The fourth annual Banned Websites Awareness Day makes excessive filtering an intellectual freedom issue in K–12 learning.
At Pierce County Library System (WA), staff recognized that their summer reading program needed to be reimagined. The Teen Summer Challenge was created to provide a more meaningful experience for their tweens and teens.
Looking for a way to get your older patrons up to speed on the latest tech gadgets but short on staff time? There’s a grant for that. Chronicle has a galley for every reader in its giveaway basket, and please note: it’s time for teens to vote for their favorites from the YALSA Teens’ Top Ten 2014 nominee list.
At the 2014 ALA Annual Conference in Las Vegas, the AASL Board of Directors unanimously voted to approve a new mission statement for the association that more accurately reflects its goals and practices.
Vince Vawter talks about his semi-autobiographical, Newbery Honor-winning book, his boyhood with a debilitating stutter, and the “overwhelming” response to Paperboy.
On July 11, the FCC narrowly passed the “Order and Further Notice of Proposed Rulemaking” for the Program to Modernize E-Rate which translates into $2 billion over the next two years towards WiFi funding in schools and libraries.
At the Printz Award Ceremony and the Newbery-Caldecott Banquet, the authors’ acceptance speeches ranged from moving to side-splitting, and the enthralled audience was dressed to the nines.
Two libraries devastated by fire can now begin the process of rebuilding their schools and communities thanks to the commitment of Dollar General and the AASL Beyond Words Catastrophic Grant awards.
Opportunities abound for teen bloggers, underserved school libraries needing a buck or two, and those already playing in the makerspace; on top of all that, SLJTeen brings you a double dose of galley giveaways.
Great news for Ypsilanti District Library and Lewis and Clack Library—both have received grants from the Will and Ann Eisner Family Foundation for their graphic novel collections and programming.
On July 11, a big E-Rate vote for Wi-Fi funding for schools and libraries is coming up. The latest FCC proposal states that libraries’ Wi-Fi funding be determined by a space’s square footage—$1 per square foot. With $2 billion at stake, librarians across the country are objecting to this funding formula with claims that it doesn’t serve high-need urban libraries where square footage does not represent the number of visitors.
Addressing the groundswell of support for more diverse children’s literature, Lee & Low publisher Jason Low spoke at the ALA Annual Conference about where the movement is now and what still needs to happen.
Prevailing topics for youth librarians included the influence of the Guerrilla Storytime movement, the increased collaboration and cooperation between schools and public libraries, and a nostalgia for some favorite authors.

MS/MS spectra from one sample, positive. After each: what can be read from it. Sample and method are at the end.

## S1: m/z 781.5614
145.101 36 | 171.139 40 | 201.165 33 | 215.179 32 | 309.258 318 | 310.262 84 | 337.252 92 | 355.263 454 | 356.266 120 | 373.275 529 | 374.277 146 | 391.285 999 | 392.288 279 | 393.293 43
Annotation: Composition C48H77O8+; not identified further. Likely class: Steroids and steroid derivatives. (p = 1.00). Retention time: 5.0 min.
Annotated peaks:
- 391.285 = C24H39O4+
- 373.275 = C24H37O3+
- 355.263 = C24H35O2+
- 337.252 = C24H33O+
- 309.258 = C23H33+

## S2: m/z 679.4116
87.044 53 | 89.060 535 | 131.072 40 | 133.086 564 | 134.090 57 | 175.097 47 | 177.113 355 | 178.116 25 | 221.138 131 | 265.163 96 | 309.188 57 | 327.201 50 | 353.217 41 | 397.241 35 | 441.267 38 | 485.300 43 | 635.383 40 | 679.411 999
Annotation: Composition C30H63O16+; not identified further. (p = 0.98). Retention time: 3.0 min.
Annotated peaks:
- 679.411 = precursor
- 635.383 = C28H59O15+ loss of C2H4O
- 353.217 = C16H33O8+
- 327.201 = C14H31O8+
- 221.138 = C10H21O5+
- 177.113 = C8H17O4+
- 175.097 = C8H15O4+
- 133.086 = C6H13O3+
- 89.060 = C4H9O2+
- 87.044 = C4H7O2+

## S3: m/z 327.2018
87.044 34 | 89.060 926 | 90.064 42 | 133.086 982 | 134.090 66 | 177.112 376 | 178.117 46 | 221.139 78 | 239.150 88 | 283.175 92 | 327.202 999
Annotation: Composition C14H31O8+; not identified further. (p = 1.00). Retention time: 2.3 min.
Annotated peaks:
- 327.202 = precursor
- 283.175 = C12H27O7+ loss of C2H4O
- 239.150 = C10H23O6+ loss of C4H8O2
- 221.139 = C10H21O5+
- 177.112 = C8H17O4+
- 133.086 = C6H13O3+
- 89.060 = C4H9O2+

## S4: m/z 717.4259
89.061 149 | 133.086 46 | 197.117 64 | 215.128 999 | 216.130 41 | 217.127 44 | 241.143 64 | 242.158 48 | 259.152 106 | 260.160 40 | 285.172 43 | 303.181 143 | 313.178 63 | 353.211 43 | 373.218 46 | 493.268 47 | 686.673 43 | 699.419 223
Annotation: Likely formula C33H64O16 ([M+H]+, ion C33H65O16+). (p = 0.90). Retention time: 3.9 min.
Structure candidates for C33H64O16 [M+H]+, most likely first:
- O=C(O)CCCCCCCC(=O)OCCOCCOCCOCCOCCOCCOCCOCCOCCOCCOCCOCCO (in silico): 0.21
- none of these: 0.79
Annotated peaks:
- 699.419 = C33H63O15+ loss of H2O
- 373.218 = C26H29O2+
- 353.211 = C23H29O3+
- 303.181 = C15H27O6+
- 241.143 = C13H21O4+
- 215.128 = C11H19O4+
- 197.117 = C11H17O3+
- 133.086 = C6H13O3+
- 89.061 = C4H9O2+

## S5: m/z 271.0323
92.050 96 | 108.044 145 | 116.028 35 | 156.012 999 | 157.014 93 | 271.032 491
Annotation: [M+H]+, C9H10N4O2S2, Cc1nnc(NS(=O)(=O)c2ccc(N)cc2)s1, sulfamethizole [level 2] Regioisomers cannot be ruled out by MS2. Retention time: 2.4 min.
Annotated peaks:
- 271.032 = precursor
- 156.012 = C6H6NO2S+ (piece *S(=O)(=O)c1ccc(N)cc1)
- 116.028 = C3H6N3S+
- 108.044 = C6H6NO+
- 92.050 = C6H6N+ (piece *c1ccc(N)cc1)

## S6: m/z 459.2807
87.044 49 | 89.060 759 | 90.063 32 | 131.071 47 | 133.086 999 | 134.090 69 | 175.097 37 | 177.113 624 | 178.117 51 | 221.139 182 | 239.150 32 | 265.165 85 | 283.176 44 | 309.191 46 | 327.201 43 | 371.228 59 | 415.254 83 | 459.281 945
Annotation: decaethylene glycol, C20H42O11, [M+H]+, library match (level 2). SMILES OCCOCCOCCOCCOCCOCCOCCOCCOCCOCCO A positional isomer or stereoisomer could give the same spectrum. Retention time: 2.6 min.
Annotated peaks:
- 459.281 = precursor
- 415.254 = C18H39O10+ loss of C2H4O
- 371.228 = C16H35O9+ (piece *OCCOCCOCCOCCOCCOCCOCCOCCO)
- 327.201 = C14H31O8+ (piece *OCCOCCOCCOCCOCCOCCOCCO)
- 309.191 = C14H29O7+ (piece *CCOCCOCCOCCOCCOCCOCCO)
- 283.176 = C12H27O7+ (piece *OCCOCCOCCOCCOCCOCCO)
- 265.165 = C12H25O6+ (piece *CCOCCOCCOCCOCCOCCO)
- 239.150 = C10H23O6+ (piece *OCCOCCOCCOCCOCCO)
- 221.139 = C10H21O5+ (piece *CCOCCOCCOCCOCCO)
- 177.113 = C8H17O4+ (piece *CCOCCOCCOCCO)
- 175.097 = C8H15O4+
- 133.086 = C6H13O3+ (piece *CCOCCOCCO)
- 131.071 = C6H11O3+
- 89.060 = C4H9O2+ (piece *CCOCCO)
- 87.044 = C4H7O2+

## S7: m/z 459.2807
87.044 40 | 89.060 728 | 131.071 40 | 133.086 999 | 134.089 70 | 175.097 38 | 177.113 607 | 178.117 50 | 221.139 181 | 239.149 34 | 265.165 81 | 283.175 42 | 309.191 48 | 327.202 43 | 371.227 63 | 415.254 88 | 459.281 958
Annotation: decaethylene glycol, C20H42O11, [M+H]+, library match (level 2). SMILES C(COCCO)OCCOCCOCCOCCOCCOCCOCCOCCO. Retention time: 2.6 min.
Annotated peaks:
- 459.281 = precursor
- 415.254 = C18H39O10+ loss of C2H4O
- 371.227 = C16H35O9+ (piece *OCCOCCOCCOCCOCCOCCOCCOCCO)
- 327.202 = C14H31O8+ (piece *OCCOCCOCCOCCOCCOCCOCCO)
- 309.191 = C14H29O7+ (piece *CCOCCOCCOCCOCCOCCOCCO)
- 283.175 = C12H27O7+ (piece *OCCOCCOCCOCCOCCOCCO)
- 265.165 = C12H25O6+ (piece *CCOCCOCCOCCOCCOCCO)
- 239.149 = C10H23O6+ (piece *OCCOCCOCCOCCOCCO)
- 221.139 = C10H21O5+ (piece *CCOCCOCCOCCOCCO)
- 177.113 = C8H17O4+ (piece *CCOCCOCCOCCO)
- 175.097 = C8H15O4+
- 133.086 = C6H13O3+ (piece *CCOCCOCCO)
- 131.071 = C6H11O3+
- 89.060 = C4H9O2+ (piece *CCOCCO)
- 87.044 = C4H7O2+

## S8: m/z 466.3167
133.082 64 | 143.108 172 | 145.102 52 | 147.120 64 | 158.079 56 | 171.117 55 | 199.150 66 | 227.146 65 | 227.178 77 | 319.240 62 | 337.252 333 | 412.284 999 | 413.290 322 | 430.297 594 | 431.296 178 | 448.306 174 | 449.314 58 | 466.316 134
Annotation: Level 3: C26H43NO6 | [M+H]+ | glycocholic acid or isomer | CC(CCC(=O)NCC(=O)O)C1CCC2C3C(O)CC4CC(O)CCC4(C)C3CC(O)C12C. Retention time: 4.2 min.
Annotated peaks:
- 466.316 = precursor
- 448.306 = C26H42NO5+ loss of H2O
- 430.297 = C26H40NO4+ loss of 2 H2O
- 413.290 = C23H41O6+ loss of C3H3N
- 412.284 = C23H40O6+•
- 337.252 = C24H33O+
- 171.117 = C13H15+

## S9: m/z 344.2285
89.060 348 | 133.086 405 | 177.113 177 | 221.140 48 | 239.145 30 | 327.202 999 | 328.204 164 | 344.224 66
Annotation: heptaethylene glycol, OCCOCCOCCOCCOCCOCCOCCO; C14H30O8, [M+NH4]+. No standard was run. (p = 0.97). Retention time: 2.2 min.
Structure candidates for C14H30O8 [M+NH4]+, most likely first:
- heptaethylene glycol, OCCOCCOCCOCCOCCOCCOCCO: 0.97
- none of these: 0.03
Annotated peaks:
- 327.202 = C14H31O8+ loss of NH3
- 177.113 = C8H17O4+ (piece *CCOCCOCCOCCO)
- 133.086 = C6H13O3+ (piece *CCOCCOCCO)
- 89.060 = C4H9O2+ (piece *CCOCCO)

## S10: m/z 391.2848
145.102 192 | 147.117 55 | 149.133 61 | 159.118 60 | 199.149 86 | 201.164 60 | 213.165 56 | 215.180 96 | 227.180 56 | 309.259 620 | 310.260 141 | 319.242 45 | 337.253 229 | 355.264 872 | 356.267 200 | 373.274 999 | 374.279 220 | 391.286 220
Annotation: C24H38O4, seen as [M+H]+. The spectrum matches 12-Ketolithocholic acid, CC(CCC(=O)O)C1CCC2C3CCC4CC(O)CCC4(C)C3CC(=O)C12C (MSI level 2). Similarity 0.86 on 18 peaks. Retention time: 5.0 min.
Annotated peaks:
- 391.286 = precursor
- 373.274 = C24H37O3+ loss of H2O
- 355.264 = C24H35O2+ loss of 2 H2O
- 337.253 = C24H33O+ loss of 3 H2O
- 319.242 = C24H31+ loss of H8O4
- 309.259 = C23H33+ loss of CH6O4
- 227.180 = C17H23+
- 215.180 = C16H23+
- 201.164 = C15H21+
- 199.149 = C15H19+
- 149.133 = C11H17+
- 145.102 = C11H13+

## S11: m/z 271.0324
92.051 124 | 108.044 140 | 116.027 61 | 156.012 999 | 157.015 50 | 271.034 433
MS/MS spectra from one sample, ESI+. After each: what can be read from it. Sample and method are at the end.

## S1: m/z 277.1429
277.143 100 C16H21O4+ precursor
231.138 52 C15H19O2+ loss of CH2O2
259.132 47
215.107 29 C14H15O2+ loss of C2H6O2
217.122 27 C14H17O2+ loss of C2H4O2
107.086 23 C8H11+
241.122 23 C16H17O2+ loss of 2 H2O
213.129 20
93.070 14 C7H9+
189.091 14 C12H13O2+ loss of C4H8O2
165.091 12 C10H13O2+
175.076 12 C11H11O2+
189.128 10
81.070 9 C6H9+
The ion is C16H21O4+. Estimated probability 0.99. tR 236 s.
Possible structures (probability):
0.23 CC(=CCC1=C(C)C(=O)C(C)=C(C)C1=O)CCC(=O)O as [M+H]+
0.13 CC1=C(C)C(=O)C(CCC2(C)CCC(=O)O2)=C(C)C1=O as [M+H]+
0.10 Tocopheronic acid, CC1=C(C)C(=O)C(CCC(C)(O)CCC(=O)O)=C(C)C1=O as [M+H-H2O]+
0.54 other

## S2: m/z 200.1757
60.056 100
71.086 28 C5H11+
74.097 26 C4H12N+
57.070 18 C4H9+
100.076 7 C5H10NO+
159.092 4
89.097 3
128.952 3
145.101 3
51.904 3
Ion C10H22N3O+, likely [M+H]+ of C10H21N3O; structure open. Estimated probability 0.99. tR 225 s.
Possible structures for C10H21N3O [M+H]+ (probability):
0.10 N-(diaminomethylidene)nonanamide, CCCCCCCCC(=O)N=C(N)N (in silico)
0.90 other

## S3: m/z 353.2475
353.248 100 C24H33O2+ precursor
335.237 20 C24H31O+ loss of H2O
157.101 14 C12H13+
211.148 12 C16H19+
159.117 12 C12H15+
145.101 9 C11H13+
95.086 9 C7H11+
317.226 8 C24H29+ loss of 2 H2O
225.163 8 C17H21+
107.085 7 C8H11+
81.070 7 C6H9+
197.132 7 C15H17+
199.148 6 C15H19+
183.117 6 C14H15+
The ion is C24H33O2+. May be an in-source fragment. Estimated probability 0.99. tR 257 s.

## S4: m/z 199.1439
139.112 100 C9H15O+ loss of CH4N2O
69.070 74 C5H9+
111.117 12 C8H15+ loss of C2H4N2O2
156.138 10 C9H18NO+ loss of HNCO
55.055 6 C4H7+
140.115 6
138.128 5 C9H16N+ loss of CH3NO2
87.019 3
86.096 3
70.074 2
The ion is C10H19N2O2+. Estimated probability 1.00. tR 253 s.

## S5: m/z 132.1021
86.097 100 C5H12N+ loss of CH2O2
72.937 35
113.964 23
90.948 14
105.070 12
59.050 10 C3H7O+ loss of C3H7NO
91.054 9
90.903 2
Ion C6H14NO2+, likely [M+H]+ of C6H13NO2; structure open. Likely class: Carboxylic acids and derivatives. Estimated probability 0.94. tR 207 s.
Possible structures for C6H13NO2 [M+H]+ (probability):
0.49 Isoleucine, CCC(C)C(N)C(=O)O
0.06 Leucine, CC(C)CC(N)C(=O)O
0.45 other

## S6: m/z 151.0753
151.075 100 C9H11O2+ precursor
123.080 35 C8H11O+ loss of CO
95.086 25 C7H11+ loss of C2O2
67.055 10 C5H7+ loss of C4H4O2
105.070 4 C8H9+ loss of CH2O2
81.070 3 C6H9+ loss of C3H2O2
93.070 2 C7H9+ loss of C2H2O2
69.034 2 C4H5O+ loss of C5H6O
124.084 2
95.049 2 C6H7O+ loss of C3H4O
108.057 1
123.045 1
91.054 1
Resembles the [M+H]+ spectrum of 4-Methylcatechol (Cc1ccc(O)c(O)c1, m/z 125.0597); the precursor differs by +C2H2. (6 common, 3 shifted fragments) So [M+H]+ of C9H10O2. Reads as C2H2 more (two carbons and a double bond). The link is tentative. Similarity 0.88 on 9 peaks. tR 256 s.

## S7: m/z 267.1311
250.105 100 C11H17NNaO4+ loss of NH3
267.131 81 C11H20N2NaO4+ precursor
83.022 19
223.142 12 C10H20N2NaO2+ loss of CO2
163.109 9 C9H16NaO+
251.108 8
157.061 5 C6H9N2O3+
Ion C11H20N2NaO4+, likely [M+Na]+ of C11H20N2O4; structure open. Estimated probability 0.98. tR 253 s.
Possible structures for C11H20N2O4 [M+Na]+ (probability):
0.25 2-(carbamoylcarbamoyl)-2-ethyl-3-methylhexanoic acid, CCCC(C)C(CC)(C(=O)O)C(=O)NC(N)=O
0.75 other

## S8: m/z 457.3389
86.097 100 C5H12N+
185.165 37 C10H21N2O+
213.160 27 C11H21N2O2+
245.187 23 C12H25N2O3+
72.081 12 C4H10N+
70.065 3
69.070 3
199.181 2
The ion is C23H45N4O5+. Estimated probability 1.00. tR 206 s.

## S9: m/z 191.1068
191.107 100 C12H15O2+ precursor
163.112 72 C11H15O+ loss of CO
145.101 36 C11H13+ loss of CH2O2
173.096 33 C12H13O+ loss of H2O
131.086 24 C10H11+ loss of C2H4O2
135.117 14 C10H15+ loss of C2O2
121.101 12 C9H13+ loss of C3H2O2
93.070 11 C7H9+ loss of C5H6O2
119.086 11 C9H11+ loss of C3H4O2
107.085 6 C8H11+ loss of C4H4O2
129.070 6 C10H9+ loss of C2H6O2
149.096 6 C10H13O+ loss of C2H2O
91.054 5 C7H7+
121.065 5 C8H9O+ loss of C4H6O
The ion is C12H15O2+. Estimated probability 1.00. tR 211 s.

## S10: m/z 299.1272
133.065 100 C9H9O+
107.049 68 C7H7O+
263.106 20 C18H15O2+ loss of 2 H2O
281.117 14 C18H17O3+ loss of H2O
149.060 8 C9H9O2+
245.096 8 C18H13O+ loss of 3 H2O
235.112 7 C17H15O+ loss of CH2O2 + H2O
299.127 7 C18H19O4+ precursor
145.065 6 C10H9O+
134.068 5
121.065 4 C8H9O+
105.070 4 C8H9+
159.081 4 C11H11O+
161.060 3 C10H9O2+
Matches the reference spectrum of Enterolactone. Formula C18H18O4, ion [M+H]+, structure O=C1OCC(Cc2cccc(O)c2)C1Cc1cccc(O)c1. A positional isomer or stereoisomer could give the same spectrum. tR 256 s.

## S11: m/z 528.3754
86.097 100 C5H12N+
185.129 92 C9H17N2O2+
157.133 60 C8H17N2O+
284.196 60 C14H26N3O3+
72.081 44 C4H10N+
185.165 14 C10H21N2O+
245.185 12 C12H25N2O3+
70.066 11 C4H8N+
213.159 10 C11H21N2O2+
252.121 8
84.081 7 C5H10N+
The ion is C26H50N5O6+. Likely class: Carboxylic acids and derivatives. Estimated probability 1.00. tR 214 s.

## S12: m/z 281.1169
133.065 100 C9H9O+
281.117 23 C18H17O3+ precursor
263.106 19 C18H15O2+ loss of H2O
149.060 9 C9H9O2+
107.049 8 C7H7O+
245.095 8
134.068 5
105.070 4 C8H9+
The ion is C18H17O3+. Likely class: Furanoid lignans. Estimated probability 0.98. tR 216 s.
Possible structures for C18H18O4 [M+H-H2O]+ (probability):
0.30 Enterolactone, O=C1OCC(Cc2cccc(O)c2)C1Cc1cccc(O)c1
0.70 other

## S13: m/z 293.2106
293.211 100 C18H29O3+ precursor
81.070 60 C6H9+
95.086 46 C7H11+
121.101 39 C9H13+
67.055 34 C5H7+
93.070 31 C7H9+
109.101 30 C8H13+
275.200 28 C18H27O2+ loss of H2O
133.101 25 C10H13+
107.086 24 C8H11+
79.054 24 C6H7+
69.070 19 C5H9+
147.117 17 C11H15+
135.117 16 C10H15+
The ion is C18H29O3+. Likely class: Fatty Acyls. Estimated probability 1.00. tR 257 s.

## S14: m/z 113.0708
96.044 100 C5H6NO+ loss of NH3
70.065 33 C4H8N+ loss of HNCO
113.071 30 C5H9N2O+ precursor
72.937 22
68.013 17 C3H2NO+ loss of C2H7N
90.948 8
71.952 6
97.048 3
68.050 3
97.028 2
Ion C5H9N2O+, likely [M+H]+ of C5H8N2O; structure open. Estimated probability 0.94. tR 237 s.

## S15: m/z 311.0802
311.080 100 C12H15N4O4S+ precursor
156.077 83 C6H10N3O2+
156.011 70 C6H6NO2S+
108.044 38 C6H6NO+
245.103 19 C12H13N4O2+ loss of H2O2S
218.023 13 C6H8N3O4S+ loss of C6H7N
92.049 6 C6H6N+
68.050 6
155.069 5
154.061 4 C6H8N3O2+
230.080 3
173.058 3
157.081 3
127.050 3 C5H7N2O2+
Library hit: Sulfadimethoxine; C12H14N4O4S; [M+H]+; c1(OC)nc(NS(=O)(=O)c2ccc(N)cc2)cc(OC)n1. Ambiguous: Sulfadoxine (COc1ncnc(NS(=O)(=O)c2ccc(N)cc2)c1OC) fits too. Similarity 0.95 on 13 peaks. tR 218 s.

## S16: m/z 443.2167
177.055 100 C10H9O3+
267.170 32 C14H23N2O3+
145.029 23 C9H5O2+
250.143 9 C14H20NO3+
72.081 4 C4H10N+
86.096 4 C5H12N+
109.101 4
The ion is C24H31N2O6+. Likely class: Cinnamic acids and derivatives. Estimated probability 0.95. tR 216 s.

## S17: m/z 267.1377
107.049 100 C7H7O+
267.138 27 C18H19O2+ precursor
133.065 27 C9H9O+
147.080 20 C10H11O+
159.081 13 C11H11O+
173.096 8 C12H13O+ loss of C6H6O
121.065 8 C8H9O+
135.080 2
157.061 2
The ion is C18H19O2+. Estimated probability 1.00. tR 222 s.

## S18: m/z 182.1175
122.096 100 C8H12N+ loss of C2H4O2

ALSC President’s Program: Partnerships that Positively Impact Children, Families, and Communities | ALA 2014
At the ALA conference on June 30, over 200 youth librarians spent an hour and a half listening to three dynamic presentations during ALSC President’s Program, “The Ripple Effect: Library Partnerships that Positively Impact Children, Families, Communities and Beyond.”
YALSA is now accepting proposals for continuing education sessions to be presented at the 2015 ALA Annual Conference in San Francisco, June 26-30, 2015. The deadline for submissions is July 1.
After years of budget cuts that eliminated full-time school library media specialist positions, DC Public Schools (DCPS) fiscal year 2014 budget has allotted an increase in budget for full-time library media specialists; DCPS is currently in the process of hiring as many as 30 media specialists for 2014-2015.
YALSA recently announced the 25 Teens’ Top Ten Nominees for 2014. Teens are encouraged to read the titles before the national Teens’ Top Ten vote, which starts August 15 and goes through Teen Read Week, from October 12-18.
Published in January 2014, the YALSA report “The Future of Library Services for and with Teens: A Call to Action” addresses the need for a national conversation around how young adults are served by libraries today—and how to better position library centers to foster and drive learning in the future. The report is also being seen as set of best practices, which YALSA will use to re-evaluate its own best practices guidelines, says Beth Yoke, YALSA’s director.
YALSA and the Dollar General Literacy Foundation are awarding 10 grants of $1000 to libraries with innovative programming ideas for Teen Read Week 2014. Apply by June 1.